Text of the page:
I love you, little marble. With all my heart. I love you.

So He Returned

It was about this day, a year and two more before this one. In fact, it was on this day, exactly, three years back.

It was stormy then, too. The waves hit the stones and the rocks and the cliff with a force. The salt and the pearly fog of the surf sprayed high, drifted miles and miles into the land.

Foaming, raging white, grudging, furious grey, madly boiling black. The wash rushed ran roamed. It swooshed and slashed and smashed its body against the land, jealously, as if it wanted to take it back, as if determined to victoriously end that perpetual war of land and sea that day.

He sits atop that very same rock.

Staring blindly over the sea, to where there is no longer a distinction between waves, horizon and clouds, to where they become one greyish blue blend of turbulented tempest. To where there is no longer a me or you or they, not even an it or a that. Nothing but a milky exhaustion of contrasts, shapes, and figures.

He is numb to the cold salt water accumulating on his skin beneath clammy clothes, running down his face, into his eyes, his drenched hair clinging like seaweed to pale stone.

Rocks tremble under Poseidon’s roar. He sits, unshaken.

Gales bash violently against his indifferent frame.

The world around him is in a howling riot. Battling to stay afloat.

Three years.

It has been three years.

“already” is a lie.

“only” is a lie.

It’s not the years that matter, it’s the seconds that pose the challenge.

The minutes and hours, days and nights.

The weeks that pass, birthdays and holidays are tough. But the weekends, the normal day to day, the getting up and having breakfast in silence, the fights and pranks, the movie nights and the smell of freshly popped corn, the chemical sweet flavour of cherry twizzlers, the moments that bring so many memories back –

No one to blame, no one to hate for the loss, no such anger release. Not as if that were needed. Grudges feed on anger and the soul, they weaken and sicken the body as well as the spirit.

Three years.

Three years since his brother took his last breath.

Three years walking this earth as a single child.

Three years of being the one that is left.

Three years.

The gales spit in his face. He sits, motionless.

The salt of the ocean runs down his face.

He had escaped to the rocks that day because he couldn’t stand the way his parents had looked at him. Like they wanted to apologise to him. Like they were sorry, as if they had not lost their son just as much as he lost his brother. It was not fair to his parents to think this way and he knew it then as he knows it now. They suffered, they cried, their hearts were broken just as his. No parent should have to bury their child, right? It’s not natural.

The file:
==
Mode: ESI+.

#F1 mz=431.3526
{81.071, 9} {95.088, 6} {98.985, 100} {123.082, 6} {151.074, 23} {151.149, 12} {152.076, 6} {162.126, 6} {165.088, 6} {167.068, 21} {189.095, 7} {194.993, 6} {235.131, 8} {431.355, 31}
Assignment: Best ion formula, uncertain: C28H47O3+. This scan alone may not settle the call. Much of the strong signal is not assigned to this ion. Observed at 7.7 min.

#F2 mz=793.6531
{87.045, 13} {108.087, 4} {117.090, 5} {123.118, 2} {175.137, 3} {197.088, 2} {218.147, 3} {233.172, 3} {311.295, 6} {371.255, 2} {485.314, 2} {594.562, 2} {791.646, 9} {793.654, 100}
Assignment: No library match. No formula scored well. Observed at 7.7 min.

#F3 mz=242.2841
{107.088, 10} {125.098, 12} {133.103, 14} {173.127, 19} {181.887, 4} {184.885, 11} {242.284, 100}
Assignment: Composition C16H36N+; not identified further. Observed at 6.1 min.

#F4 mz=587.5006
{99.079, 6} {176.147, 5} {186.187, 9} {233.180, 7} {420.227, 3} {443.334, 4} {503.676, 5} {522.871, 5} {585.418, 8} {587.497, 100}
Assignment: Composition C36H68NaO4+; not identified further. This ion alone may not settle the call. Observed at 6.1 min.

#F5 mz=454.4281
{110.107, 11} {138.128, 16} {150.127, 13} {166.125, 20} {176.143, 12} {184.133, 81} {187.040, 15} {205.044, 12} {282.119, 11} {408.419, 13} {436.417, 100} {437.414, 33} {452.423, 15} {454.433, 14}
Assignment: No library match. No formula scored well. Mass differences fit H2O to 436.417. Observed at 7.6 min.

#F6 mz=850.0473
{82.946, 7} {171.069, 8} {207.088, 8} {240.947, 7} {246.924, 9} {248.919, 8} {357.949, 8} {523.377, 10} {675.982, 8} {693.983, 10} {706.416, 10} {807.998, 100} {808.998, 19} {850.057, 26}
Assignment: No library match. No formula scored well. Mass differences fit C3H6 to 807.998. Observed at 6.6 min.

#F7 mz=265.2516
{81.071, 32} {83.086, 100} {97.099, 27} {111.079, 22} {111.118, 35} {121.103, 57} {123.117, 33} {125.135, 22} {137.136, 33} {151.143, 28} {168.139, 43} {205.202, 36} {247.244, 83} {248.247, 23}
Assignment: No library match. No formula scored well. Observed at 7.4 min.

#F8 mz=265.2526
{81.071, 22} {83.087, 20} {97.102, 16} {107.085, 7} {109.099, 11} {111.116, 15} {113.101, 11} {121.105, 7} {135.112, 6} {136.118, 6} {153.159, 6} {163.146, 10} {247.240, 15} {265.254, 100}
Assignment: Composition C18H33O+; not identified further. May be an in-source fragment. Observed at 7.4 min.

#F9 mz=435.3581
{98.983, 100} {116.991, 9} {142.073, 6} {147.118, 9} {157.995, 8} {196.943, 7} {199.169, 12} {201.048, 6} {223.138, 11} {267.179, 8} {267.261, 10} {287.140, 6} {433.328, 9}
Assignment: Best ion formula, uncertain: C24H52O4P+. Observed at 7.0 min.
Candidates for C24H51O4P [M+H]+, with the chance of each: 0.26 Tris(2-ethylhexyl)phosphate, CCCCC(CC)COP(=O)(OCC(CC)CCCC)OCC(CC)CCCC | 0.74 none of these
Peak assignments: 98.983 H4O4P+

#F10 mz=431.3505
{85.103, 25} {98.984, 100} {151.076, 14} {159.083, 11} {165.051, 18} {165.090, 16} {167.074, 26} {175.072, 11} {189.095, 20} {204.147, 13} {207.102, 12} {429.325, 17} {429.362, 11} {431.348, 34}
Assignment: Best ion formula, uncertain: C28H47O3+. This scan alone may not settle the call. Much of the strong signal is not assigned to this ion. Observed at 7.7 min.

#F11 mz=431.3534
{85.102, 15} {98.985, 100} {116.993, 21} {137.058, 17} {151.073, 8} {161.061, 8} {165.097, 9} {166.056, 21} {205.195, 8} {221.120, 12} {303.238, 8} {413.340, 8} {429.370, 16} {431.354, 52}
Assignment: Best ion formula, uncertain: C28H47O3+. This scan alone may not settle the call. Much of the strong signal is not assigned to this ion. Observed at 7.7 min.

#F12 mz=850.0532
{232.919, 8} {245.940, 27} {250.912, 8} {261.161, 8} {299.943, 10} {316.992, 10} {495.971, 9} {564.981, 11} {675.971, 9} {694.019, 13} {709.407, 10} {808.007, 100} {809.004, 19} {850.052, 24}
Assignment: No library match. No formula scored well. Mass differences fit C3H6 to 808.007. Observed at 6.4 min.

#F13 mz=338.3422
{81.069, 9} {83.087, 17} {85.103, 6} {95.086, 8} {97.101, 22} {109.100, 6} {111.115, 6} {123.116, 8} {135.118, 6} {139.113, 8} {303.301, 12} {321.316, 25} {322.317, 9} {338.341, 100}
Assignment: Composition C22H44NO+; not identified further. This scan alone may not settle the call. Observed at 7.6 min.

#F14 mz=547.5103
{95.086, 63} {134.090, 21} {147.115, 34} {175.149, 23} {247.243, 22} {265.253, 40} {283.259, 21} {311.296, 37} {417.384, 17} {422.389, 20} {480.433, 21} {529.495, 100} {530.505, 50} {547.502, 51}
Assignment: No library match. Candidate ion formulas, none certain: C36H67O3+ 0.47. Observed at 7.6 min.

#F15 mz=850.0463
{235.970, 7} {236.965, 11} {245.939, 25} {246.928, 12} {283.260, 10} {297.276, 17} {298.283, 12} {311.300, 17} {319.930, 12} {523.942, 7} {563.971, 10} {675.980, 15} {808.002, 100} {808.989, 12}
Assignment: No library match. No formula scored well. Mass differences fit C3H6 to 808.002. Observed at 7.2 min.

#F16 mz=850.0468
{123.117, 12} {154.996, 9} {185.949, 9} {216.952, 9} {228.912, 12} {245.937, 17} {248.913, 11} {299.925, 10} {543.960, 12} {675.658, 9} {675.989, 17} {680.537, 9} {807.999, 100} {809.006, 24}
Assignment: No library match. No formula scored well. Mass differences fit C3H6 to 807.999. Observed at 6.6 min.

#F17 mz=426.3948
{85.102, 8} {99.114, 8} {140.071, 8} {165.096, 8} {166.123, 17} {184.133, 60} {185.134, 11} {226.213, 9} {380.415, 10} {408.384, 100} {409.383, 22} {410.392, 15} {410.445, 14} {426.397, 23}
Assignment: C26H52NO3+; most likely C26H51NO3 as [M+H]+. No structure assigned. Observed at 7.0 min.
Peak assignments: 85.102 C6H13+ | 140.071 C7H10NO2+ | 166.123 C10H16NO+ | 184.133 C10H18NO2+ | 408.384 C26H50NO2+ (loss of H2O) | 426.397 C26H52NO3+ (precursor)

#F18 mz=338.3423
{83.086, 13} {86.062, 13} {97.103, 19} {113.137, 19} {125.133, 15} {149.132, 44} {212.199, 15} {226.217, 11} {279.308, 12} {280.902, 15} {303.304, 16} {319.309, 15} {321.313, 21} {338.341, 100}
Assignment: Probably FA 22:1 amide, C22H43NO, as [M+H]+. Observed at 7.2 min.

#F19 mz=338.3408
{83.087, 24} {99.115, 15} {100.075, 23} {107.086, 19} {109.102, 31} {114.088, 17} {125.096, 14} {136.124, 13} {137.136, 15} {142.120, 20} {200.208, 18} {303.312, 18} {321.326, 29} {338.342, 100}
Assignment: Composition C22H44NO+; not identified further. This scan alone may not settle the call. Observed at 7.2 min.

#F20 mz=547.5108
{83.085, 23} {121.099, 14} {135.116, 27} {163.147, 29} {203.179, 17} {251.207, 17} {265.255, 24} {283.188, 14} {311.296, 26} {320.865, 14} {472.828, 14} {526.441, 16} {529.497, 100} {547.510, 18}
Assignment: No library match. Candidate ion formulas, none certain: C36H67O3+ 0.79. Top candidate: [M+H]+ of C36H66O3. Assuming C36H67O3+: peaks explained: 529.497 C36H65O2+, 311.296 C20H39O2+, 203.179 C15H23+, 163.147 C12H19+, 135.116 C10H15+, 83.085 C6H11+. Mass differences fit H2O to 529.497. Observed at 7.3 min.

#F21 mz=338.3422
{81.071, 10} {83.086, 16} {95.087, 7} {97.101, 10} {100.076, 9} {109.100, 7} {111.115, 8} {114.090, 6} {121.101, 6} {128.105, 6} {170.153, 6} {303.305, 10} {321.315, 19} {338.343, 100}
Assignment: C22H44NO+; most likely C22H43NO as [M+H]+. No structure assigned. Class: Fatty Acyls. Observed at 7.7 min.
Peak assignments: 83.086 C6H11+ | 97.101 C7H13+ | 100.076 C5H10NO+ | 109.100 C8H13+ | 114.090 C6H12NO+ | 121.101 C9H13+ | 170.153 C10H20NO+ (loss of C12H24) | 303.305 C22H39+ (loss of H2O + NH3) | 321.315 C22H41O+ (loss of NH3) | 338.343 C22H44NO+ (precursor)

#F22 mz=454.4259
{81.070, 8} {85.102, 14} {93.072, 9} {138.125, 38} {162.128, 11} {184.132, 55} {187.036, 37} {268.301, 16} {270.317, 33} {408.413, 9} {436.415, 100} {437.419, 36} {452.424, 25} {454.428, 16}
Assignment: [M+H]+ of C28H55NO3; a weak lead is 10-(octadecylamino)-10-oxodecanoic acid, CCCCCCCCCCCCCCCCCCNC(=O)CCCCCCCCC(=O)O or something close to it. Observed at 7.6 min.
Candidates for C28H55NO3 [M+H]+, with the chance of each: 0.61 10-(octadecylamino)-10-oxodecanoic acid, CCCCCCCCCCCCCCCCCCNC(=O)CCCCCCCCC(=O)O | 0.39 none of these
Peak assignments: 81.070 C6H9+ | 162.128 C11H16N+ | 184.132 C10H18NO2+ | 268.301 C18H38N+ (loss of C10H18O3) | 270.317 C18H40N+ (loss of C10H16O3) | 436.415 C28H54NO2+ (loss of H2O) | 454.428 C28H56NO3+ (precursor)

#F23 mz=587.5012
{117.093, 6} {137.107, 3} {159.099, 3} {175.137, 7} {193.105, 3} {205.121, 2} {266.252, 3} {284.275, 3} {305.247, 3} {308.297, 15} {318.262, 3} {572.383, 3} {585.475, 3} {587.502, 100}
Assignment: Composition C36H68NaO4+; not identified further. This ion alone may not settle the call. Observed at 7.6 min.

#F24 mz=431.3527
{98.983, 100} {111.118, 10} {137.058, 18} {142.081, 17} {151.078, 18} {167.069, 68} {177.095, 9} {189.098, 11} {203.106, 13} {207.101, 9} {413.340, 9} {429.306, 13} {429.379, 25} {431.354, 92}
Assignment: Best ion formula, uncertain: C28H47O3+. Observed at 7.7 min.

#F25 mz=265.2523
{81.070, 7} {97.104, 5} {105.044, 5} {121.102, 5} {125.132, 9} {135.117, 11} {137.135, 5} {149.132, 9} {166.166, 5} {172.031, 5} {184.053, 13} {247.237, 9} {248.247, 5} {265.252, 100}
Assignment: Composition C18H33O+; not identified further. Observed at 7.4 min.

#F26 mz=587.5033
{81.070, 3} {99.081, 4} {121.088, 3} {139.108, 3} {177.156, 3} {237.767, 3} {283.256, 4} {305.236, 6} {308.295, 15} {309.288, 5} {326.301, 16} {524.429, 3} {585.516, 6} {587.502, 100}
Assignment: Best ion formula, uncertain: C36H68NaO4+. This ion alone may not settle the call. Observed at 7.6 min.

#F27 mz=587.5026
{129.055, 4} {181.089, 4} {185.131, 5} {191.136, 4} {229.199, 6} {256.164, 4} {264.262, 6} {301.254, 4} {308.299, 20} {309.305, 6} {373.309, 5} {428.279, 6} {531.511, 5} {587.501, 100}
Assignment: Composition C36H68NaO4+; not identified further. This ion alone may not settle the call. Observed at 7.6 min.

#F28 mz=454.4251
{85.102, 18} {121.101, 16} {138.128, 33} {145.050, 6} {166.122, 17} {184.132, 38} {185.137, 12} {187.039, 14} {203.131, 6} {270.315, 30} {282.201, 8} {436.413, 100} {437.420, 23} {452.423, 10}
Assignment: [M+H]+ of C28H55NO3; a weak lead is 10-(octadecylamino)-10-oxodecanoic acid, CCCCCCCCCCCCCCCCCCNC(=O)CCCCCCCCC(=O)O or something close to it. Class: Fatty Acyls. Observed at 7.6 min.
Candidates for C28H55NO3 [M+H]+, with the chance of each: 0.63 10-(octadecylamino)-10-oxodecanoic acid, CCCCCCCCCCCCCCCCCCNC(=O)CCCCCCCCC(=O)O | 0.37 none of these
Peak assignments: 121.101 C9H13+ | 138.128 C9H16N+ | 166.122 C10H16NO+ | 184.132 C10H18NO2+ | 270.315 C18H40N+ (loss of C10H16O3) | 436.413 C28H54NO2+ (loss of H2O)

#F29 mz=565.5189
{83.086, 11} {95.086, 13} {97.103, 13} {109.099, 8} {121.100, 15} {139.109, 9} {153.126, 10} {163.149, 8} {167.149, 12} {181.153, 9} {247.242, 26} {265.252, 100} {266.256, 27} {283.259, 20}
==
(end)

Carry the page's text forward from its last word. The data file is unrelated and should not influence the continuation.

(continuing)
Yet, the first thing they did upon the ceased heartbeat was turn to him, to comfort him, talk to him, ask him, too much, too fast

The walls narrowed in on him, the air was sand, he wanted to cough but there was no space for that, it scratched and suffocated him and, he ran

He ran out of the blinking, clean, glaring fluorescence. Out of the beeping and ticking and pumping and wheezing. Out of white and light blue and sterile green. Out of the etherized air. Down the squeaking hallway. Past doors and windows and counters and elevators. He flew down the stairwell. Feet barely touching down on too clean steps. Through the swinging white doors. Into damp air. No rain. At least the world could have had the decency to show some sympathy. What was that, rainy days are the only days one can walk tall down the street while crying? He didn’t walk, he didn’t cry, he ran. He ran until he could breathe again. Until his lungs disgorged cotton and sand. Until Oxygen pumped through his blood. His veins. His muscles.

He ran until he reached the rocks. Until he sat on this rock. Only then could he bring his aching body to stop. He froze to the slick surface.

Three years ago. Three years of dark and empty room. Of the cavity in his childhood home. Of a dusty museum. Of time-defying space.

Three years of moving on and looking back.

He had cried with his parents when he returned home that night three years ago. Nobody spoke a word as he walked through the front door into the darkened living room, drenched to the bone, shivering. The shared grief, corporeal, like a fourth person under the weak lamplight in the room with them.